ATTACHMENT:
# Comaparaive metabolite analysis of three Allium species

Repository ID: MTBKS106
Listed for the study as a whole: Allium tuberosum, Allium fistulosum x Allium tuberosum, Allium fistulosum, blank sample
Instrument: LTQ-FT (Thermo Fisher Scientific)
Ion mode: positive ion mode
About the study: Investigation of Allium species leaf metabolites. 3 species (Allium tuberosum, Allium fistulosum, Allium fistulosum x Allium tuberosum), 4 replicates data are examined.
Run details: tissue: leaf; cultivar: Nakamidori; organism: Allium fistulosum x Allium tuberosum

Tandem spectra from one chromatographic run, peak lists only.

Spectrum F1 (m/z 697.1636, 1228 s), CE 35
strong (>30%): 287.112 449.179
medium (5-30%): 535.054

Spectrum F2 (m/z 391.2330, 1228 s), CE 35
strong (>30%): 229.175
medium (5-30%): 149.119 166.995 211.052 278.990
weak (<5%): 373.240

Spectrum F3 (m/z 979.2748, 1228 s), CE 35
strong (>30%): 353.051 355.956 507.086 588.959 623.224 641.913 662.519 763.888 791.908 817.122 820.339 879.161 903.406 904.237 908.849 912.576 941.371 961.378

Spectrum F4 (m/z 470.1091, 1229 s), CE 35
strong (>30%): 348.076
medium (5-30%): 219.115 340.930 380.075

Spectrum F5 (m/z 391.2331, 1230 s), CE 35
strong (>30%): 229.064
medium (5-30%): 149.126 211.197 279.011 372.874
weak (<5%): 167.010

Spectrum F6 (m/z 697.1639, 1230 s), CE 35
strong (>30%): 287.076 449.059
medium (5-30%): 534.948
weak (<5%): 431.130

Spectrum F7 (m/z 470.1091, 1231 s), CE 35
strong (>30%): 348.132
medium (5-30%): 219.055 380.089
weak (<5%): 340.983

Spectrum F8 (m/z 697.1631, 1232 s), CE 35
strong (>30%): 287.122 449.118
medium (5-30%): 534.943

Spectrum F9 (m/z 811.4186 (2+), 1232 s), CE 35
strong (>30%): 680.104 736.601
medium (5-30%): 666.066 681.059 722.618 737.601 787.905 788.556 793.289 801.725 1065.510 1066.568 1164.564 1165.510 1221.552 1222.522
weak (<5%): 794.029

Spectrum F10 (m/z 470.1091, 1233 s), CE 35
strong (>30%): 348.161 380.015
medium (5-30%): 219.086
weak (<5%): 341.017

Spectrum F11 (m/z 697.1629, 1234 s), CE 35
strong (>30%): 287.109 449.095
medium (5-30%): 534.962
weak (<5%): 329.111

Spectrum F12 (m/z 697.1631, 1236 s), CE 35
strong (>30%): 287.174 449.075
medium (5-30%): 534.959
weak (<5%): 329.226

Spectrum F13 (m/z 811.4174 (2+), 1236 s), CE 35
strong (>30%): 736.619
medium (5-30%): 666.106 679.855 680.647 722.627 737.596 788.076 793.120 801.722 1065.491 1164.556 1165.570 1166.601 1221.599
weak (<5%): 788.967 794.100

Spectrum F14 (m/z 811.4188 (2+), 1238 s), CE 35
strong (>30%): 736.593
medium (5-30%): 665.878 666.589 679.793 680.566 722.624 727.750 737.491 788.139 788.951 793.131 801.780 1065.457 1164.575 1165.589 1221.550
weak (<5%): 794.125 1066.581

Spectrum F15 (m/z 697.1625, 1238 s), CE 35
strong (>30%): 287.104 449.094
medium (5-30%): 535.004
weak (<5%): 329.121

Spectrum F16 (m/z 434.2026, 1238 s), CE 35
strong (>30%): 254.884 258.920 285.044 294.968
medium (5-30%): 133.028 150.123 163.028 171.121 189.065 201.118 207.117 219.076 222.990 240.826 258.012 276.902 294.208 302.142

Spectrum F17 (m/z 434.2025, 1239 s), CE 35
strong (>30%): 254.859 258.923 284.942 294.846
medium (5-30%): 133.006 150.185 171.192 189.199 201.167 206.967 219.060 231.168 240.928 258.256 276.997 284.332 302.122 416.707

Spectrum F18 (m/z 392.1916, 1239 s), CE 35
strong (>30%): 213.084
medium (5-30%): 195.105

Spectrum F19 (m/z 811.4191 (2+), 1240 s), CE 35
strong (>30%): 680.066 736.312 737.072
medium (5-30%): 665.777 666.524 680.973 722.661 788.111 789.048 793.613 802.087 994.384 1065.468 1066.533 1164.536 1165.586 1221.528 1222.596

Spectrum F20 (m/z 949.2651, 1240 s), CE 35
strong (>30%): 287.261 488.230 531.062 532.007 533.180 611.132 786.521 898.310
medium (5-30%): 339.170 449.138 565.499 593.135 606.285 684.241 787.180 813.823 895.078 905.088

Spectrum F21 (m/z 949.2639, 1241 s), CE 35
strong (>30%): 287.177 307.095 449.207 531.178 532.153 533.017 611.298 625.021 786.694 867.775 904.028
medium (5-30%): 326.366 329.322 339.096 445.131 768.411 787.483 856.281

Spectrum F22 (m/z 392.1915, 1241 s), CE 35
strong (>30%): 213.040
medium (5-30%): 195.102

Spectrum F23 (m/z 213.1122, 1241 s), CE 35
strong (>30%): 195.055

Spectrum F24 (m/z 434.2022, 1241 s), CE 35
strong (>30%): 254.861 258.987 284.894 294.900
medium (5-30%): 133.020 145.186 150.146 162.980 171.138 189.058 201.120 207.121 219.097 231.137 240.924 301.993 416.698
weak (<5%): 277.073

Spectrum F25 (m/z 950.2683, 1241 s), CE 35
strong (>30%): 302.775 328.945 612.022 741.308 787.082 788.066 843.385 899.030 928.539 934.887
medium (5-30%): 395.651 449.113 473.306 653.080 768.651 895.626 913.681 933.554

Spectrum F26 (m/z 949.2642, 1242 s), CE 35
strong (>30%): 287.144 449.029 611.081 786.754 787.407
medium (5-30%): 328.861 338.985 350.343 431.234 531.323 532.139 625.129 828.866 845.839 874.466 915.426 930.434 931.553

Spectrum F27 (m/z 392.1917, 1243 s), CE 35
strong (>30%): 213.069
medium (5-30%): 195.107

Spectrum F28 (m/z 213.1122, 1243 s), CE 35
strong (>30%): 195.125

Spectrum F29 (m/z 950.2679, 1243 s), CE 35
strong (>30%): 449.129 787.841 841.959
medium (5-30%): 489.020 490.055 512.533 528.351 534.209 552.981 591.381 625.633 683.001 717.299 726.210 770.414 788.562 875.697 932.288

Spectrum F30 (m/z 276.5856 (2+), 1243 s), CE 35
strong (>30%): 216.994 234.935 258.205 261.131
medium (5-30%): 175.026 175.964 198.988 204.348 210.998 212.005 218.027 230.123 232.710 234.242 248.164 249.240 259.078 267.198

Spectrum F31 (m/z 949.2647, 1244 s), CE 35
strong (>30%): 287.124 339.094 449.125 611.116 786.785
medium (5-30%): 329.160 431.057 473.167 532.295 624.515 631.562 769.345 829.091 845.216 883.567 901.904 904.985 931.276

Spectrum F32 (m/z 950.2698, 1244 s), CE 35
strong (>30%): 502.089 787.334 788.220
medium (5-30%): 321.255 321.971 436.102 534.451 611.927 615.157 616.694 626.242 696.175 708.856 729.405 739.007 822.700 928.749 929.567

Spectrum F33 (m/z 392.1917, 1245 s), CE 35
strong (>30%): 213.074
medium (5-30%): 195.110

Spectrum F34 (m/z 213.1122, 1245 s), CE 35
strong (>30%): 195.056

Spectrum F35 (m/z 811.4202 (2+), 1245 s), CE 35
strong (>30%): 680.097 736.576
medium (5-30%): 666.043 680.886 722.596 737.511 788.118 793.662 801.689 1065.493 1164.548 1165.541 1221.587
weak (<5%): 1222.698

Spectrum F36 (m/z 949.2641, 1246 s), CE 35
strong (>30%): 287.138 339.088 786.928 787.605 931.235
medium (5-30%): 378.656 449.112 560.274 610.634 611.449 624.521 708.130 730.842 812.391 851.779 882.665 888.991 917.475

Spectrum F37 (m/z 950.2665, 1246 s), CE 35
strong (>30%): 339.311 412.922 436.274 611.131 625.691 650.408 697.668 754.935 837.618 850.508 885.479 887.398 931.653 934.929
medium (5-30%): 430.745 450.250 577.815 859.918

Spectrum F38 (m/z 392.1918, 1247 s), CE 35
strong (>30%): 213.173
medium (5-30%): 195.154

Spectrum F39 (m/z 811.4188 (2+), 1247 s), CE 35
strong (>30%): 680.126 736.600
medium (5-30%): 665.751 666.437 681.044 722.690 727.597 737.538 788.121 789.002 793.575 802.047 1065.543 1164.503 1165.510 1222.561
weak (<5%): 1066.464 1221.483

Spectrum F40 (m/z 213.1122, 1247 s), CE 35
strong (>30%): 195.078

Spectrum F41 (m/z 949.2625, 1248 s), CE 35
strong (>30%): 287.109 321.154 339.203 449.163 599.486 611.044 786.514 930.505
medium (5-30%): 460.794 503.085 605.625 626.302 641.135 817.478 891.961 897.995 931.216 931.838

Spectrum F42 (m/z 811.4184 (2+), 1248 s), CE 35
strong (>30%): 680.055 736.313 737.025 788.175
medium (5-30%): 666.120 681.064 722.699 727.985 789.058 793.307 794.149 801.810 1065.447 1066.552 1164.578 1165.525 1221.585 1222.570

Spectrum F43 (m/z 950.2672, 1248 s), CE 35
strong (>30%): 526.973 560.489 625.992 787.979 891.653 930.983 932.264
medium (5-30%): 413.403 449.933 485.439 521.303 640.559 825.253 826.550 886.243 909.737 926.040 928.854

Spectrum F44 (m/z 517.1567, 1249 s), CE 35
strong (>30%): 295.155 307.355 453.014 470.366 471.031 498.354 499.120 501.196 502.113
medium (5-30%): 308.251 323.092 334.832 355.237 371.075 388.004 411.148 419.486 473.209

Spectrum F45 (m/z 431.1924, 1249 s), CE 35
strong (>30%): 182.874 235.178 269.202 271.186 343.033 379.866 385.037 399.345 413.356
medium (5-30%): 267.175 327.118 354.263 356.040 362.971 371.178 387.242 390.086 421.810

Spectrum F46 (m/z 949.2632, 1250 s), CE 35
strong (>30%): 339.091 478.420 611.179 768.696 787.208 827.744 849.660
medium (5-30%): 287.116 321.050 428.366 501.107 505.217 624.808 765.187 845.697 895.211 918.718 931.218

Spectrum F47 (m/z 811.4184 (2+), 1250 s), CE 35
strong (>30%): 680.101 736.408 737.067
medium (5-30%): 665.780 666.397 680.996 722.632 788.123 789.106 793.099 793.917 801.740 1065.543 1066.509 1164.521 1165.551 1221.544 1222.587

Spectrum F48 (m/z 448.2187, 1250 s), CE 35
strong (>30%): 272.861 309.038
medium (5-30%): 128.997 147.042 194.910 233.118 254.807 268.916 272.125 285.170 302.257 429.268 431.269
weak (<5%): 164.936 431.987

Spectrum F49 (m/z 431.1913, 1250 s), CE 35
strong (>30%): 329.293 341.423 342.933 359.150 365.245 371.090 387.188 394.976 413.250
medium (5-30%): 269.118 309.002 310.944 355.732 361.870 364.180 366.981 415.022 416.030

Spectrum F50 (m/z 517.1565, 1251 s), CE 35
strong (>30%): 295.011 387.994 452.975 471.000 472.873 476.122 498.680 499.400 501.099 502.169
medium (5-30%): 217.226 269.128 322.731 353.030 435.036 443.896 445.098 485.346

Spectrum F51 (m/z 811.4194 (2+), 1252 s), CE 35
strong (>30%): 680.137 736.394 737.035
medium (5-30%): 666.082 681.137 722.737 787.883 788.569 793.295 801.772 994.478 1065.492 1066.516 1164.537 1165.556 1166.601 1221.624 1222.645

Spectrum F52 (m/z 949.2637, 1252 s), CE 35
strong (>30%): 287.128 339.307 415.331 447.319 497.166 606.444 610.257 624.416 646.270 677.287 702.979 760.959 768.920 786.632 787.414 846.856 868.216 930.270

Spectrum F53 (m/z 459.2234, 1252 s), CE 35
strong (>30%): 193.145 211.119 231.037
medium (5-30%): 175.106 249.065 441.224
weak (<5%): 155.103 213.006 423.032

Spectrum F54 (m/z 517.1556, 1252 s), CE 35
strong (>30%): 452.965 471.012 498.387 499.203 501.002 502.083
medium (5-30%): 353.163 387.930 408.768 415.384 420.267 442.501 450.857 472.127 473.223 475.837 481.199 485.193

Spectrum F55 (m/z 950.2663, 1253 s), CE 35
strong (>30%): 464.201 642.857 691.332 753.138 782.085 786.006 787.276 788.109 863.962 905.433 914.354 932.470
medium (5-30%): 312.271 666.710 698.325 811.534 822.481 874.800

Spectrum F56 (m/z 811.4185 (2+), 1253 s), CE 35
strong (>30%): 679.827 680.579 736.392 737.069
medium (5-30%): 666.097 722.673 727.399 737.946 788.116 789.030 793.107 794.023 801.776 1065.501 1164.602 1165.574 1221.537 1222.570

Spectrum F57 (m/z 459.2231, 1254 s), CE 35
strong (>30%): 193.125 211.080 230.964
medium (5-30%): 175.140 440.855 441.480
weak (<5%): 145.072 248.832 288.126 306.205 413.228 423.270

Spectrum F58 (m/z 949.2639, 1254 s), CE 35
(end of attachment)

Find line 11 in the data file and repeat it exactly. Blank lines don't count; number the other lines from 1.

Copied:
medium (5-30%): 535.054